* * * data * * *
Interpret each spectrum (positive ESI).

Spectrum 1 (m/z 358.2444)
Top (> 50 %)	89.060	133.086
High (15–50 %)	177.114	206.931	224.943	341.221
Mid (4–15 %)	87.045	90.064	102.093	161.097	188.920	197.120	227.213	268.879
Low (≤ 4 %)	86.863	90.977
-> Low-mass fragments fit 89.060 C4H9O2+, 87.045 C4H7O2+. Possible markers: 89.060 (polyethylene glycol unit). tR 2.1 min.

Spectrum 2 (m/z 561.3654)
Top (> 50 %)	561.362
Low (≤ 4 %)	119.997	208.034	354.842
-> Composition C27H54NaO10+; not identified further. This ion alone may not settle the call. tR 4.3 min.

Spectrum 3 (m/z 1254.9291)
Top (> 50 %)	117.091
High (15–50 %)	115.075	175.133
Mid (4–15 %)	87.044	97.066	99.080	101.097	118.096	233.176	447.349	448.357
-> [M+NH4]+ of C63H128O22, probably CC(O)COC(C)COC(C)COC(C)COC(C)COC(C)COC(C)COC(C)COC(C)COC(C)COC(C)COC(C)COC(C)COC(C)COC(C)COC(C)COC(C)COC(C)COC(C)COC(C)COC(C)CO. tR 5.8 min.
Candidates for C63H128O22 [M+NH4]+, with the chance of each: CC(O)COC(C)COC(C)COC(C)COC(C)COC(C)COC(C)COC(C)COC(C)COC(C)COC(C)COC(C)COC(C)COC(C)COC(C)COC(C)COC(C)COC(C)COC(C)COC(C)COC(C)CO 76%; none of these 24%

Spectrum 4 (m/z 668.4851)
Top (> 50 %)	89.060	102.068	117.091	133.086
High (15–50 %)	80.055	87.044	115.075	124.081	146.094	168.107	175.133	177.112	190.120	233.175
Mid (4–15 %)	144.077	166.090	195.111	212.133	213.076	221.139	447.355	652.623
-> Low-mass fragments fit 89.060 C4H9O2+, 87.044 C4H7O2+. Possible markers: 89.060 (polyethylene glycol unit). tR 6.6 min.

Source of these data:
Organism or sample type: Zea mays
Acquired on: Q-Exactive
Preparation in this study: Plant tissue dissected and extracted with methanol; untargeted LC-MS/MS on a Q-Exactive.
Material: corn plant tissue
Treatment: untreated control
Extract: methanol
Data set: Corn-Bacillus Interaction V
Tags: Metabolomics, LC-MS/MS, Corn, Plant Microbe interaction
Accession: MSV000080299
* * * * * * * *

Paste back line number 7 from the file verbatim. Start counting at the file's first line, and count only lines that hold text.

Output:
-> Low-mass fragments fit 89.060 C4H9O2+, 87.045 C4H7O2+. Possible markers: 89.060 (polyethylene glycol unit). tR 2.1 min.